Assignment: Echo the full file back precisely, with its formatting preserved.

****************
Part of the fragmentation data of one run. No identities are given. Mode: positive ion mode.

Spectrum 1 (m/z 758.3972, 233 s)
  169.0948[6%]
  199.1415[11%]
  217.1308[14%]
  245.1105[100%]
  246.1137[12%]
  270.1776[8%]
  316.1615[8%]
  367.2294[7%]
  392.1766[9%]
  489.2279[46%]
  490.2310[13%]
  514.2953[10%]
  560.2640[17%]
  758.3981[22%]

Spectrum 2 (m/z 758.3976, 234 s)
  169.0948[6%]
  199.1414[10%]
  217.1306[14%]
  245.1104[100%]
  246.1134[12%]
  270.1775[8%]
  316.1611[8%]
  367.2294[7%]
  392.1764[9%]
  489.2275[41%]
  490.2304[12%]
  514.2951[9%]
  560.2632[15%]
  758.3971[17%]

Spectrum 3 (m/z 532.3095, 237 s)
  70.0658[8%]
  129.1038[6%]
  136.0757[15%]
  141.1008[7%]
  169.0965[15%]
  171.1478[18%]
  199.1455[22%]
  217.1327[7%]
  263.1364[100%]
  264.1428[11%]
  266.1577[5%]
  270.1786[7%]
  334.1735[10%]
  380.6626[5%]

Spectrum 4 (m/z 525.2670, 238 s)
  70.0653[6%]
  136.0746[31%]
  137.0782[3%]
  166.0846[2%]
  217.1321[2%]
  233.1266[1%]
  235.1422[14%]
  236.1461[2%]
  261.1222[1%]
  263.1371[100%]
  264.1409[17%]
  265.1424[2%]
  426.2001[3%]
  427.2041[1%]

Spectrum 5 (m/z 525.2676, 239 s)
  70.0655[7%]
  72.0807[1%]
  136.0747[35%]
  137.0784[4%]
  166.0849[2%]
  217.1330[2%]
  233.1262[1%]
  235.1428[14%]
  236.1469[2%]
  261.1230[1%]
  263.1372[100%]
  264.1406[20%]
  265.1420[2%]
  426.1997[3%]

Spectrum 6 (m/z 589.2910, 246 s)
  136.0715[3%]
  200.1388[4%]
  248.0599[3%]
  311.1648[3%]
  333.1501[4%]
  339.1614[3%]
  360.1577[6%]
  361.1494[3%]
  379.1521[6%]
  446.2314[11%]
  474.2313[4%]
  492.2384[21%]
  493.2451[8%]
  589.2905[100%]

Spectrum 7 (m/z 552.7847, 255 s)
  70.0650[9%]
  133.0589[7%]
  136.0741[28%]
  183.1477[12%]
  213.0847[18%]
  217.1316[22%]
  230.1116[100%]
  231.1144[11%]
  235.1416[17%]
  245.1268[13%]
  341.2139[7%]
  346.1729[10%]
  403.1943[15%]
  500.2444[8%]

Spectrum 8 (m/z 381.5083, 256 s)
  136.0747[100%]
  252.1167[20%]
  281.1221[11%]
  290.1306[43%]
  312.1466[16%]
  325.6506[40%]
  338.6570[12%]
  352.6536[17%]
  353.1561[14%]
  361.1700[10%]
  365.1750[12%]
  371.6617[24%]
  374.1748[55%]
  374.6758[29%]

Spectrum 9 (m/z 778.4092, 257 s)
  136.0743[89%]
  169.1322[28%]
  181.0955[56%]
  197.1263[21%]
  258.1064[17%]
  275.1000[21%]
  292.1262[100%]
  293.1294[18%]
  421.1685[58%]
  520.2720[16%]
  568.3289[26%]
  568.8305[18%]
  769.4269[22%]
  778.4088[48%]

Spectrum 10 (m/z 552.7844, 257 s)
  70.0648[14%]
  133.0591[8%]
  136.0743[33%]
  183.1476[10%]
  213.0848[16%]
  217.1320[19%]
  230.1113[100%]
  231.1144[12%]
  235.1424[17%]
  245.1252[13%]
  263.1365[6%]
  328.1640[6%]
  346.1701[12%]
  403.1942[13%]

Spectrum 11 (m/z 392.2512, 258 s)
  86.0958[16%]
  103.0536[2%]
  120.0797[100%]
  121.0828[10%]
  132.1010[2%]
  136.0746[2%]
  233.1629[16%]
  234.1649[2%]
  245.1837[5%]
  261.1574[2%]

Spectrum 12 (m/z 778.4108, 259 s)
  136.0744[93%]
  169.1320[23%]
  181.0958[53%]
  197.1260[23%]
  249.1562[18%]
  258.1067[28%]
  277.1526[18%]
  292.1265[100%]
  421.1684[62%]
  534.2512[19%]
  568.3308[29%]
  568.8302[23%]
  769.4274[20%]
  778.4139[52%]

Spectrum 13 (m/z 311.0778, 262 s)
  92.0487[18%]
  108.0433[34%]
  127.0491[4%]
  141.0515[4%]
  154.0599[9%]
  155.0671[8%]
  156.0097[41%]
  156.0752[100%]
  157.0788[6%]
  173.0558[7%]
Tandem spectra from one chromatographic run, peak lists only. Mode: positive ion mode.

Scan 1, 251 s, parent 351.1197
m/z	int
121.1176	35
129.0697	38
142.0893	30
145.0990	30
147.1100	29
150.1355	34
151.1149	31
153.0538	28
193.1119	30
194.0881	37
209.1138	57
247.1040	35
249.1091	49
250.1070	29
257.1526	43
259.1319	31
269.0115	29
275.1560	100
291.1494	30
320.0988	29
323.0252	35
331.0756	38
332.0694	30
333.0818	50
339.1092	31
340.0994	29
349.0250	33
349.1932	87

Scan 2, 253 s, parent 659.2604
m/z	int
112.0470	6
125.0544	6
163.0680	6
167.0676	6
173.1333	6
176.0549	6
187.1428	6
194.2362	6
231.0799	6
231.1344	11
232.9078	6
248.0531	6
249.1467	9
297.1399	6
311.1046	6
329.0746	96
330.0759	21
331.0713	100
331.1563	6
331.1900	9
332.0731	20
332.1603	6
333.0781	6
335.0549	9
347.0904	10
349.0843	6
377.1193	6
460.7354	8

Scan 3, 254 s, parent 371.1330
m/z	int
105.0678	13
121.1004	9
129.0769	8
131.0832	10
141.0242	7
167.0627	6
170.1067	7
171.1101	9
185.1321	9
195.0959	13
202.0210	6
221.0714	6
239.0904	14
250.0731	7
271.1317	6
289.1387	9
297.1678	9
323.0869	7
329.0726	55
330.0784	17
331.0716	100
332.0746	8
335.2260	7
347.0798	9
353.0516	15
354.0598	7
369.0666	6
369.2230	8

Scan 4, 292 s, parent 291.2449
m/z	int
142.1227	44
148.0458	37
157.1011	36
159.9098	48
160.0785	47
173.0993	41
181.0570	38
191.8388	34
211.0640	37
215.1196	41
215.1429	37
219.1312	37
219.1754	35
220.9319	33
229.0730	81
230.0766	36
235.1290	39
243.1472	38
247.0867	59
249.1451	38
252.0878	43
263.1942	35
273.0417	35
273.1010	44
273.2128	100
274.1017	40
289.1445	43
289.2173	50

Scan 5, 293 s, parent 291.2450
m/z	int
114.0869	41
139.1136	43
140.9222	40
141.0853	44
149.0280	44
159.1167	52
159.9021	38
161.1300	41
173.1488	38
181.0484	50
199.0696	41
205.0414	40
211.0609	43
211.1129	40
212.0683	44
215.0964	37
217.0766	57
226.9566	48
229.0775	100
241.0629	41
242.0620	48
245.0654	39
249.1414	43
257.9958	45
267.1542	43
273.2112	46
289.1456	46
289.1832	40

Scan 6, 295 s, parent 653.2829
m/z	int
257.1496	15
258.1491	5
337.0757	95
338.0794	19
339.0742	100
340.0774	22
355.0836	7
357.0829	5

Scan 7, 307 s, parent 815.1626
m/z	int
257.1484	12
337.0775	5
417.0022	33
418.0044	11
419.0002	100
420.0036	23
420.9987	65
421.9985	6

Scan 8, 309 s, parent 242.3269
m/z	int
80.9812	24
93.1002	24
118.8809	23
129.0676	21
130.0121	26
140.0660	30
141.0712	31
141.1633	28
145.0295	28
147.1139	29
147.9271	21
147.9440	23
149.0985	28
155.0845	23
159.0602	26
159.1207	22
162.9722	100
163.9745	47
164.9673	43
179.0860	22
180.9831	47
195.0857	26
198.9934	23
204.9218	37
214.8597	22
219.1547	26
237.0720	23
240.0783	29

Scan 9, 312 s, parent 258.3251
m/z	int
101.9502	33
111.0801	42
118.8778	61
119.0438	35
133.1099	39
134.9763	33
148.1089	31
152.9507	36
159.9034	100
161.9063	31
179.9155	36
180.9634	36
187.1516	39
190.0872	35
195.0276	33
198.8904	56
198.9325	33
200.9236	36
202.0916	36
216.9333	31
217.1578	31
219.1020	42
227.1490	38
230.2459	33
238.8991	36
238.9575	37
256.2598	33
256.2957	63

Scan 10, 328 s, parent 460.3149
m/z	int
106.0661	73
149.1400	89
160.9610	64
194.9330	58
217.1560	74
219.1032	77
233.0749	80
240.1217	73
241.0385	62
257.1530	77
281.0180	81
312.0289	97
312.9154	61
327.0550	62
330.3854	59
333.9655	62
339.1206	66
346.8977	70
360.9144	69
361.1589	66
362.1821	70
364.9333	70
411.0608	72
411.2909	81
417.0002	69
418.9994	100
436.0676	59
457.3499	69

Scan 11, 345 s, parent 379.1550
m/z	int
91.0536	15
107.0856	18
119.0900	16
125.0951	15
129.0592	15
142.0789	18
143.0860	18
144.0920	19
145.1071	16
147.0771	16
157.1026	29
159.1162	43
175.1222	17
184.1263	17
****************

Part of the fragmentation data of one run. No identities are given. Mode: positive ion mode.

Spectrum 1 (m/z 758.3972, 233 s)
  169.0948[6%]
  199.1415[11%]
  217.1308[14%]
  245.1105[100%]
  246.1137[12%]
  270.1776[8%]
  316.1615[8%]
  367.2294[7%]
  392.1766[9%]
  489.2279[46%]
  490.2310[13%]
  514.2953[10%]
  560.2640[17%]
  758.3981[22%]

Spectrum 2 (m/z 758.3976, 234 s)
  169.0948[6%]
  199.1414[10%]
  217.1306[14%]
  245.1104[100%]
  246.1134[12%]
  270.1775[8%]
  316.1611[8%]
  367.2294[7%]
  392.1764[9%]
  489.2275[41%]
  490.2304[12%]
  514.2951[9%]
  560.2632[15%]
  758.3971[17%]

Spectrum 3 (m/z 532.3095, 237 s)
  70.0658[8%]
  129.1038[6%]
  136.0757[15%]
  141.1008[7%]
  169.0965[15%]
  171.1478[18%]
  199.1455[22%]
  217.1327[7%]
  263.1364[100%]
  264.1428[11%]
  266.1577[5%]
  270.1786[7%]
  334.1735[10%]
  380.6626[5%]

Spectrum 4 (m/z 525.2670, 238 s)
  70.0653[6%]
  136.0746[31%]
  137.0782[3%]
  166.0846[2%]
  217.1321[2%]
  233.1266[1%]
  235.1422[14%]
  236.1461[2%]
  261.1222[1%]
  263.1371[100%]
  264.1409[17%]
  265.1424[2%]
  426.2001[3%]
  427.2041[1%]

Spectrum 5 (m/z 525.2676, 239 s)
  70.0655[7%]
  72.0807[1%]
  136.0747[35%]
  137.0784[4%]
  166.0849[2%]
  217.1330[2%]
  233.1262[1%]
  235.1428[14%]
  236.1469[2%]
  261.1230[1%]
  263.1372[100%]
  264.1406[20%]
  265.1420[2%]
  426.1997[3%]

Spectrum 6 (m/z 589.2910, 246 s)
  136.0715[3%]
  200.1388[4%]
  248.0599[3%]
  311.1648[3%]
  333.1501[4%]
  339.1614[3%]
  360.1577[6%]
  361.1494[3%]
  379.1521[6%]
  446.2314[11%]
  474.2313[4%]
  492.2384[21%]
  493.2451[8%]
  589.2905[100%]

Spectrum 7 (m/z 552.7847, 255 s)
  70.0650[9%]
  133.0589[7%]
  136.0741[28%]
  183.1477[12%]
  213.0847[18%]
  217.1316[22%]
  230.1116[100%]
  231.1144[11%]
  235.1416[17%]
  245.1268[13%]
  341.2139[7%]
  346.1729[10%]
  403.1943[15%]
  500.2444[8%]

Spectrum 8 (m/z 381.5083, 256 s)
  136.0747[100%]
  252.1167[20%]
  281.1221[11%]
  290.1306[43%]
  312.1466[16%]
  325.6506[40%]
  338.6570[12%]
  352.6536[17%]
  353.1561[14%]
  361.1700[10%]
  365.1750[12%]
  371.6617[24%]
  374.1748[55%]
  374.6758[29%]

Spectrum 9 (m/z 778.4092, 257 s)
  136.0743[89%]
  169.1322[28%]
  181.0955[56%]
  197.1263[21%]
  258.1064[17%]
  275.1000[21%]
  292.1262[100%]
  293.1294[18%]
  421.1685[58%]
  520.2720[16%]
  568.3289[26%]
  568.8305[18%]
  769.4269[22%]
  778.4088[48%]

Spectrum 10 (m/z 552.7844, 257 s)
  70.0648[14%]
  133.0591[8%]
  136.0743[33%]
  183.1476[10%]
  213.0848[16%]
  217.1320[19%]
  230.1113[100%]
  231.1144[12%]
  235.1424[17%]
  245.1252[13%]
  263.1365[6%]
  328.1640[6%]
  346.1701[12%]
  403.1942[13%]

Spectrum 11 (m/z 392.2512, 258 s)
  86.0958[16%]
  103.0536[2%]
  120.0797[100%]
  121.0828[10%]
  132.1010[2%]
  136.0746[2%]
  233.1629[16%]
  234.1649[2%]
  245.1837[5%]
  261.1574[2%]

Spectrum 12 (m/z 778.4108, 259 s)
  136.0744[93%]
  169.1320[23%]
  181.0958[53%]
  197.1260[23%]
  249.1562[18%]
  258.1067[28%]
  277.1526[18%]
  292.1265[100%]
  421.1684[62%]
  534.2512[19%]
  568.3308[29%]
  568.8302[23%]
  769.4274[20%]
  778.4139[52%]

Spectrum 13 (m/z 311.0778, 262 s)
  92.0487[18%]
  108.0433[34%]
  127.0491[4%]
  141.0515[4%]
  154.0599[9%]
  155.0671[8%]
  156.0097[41%]
  156.0752[100%]
  157.0788[6%]
  173.0558[7%]
Tandem spectra from one chromatographic run, peak lists only. Mode: positive ion mode.

Scan 1, 251 s, parent 351.1197
m/z	int
121.1176	35
129.0697	38
142.0893	30
145.0990	30
147.1100	29
150.1355	34
151.1149	31
153.0538	28
193.1119	30
194.0881	37
209.1138	57
247.1040	35
249.1091	49
250.1070	29
257.1526	43
259.1319	31
269.0115	29
275.1560	100
291.1494	30
320.0988	29
323.0252	35
331.0756	38
332.0694	30
333.0818	50
339.1092	31
340.0994	29
349.0250	33
349.1932	87

Scan 2, 253 s, parent 659.2604
m/z	int
112.0470	6
125.0544	6
163.0680	6
167.0676	6
173.1333	6
176.0549	6
187.1428	6
194.2362	6
231.0799	6
231.1344	11
232.9078	6
248.0531	6
249.1467	9
297.1399	6
311.1046	6
329.0746	96
330.0759	21
331.0713	100
331.1563	6
331.1900	9
332.0731	20
332.1603	6
333.0781	6
335.0549	9
347.0904	10
349.0843	6
377.1193	6
460.7354	8

Scan 3, 254 s, parent 371.1330
m/z	int
105.0678	13
121.1004	9
129.0769	8
131.0832	10
141.0242	7
167.0627	6
170.1067	7
171.1101	9
185.1321	9
195.0959	13
202.0210	6
221.0714	6
239.0904	14
250.0731	7
271.1317	6
289.1387	9
297.1678	9
323.0869	7
329.0726	55
330.0784	17
331.0716	100
332.0746	8
335.2260	7
347.0798	9
353.0516	15
354.0598	7
369.0666	6
369.2230	8

Scan 4, 292 s, parent 291.2449
m/z	int
142.1227	44
148.0458	37
157.1011	36
159.9098	48
160.0785	47
173.0993	41
181.0570	38
191.8388	34
211.0640	37
215.1196	41
215.1429	37
219.1312	37
219.1754	35
220.9319	33
229.0730	81
230.0766	36
235.1290	39
243.1472	38
247.0867	59
249.1451	38
252.0878	43
263.1942	35
273.0417	35
273.1010	44
273.2128	100
274.1017	40
289.1445	43
289.2173	50

Scan 5, 293 s, parent 291.2450
m/z	int
114.0869	41
139.1136	43
140.9222	40
141.0853	44
149.0280	44
159.1167	52
159.9021	38
161.1300	41
173.1488	38
181.0484	50
199.0696	41
205.0414	40
211.0609	43
211.1129	40
212.0683	44
215.0964	37
217.0766	57
226.9566	48
229.0775	100
241.0629	41
242.0620	48
245.0654	39
249.1414	43
257.9958	45
267.1542	43
273.2112	46
289.1456	46
289.1832	40

Scan 6, 295 s, parent 653.2829
m/z	int
257.1496	15
258.1491	5
337.0757	95
338.0794	19
339.0742	100
340.0774	22
355.0836	7
357.0829	5

Scan 7, 307 s, parent 815.1626
m/z	int
257.1484	12
337.0775	5
417.0022	33
418.0044	11
419.0002	100
420.0036	23
420.9987	65
421.9985	6

Scan 8, 309 s, parent 242.3269
m/z	int
80.9812	24
93.1002	24
118.8809	23
129.0676	21
130.0121	26
140.0660	30
141.0712	31
141.1633	28
145.0295	28
147.1139	29
147.9271	21
147.9440	23
149.0985	28
155.0845	23
159.0602	26
159.1207	22
162.9722	100
163.9745	47
164.9673	43
179.0860	22
180.9831	47
195.0857	26
198.9934	23
204.9218	37
214.8597	22
219.1547	26
237.0720	23
240.0783	29

Scan 9, 312 s, parent 258.3251
m/z	int
101.9502	33
111.0801	42
118.8778	61
119.0438	35
133.1099	39
134.9763	33
148.1089	31
152.9507	36
159.9034	100
161.9063	31
179.9155	36
180.9634	36
187.1516	39
190.0872	35
195.0276	33
198.8904	56
198.9325	33
200.9236	36
202.0916	36
216.9333	31
217.1578	31
219.1020	42
227.1490	38
230.2459	33
238.8991	36
238.9575	37
256.2598	33
256.2957	63

Scan 10, 328 s, parent 460.3149
m/z	int
106.0661	73
149.1400	89
160.9610	64
194.9330	58
217.1560	74
219.1032	77
233.0749	80
240.1217	73
241.0385	62
257.1530	77
281.0180	81
312.0289	97
312.9154	61
327.0550	62
330.3854	59
333.9655	62
339.1206	66
346.8977	70
360.9144	69
361.1589	66
362.1821	70
364.9333	70
411.0608	72
411.2909	81
417.0002	69
418.9994	100
436.0676	59
457.3499	69

Scan 11, 345 s, parent 379.1550
m/z	int
91.0536	15
107.0856	18
119.0900	16
125.0951	15
129.0592	15
142.0789	18
143.0860	18
144.0920	19
145.1071	16
147.0771	16
157.1026	29
159.1162	43
175.1222	17
184.1263	17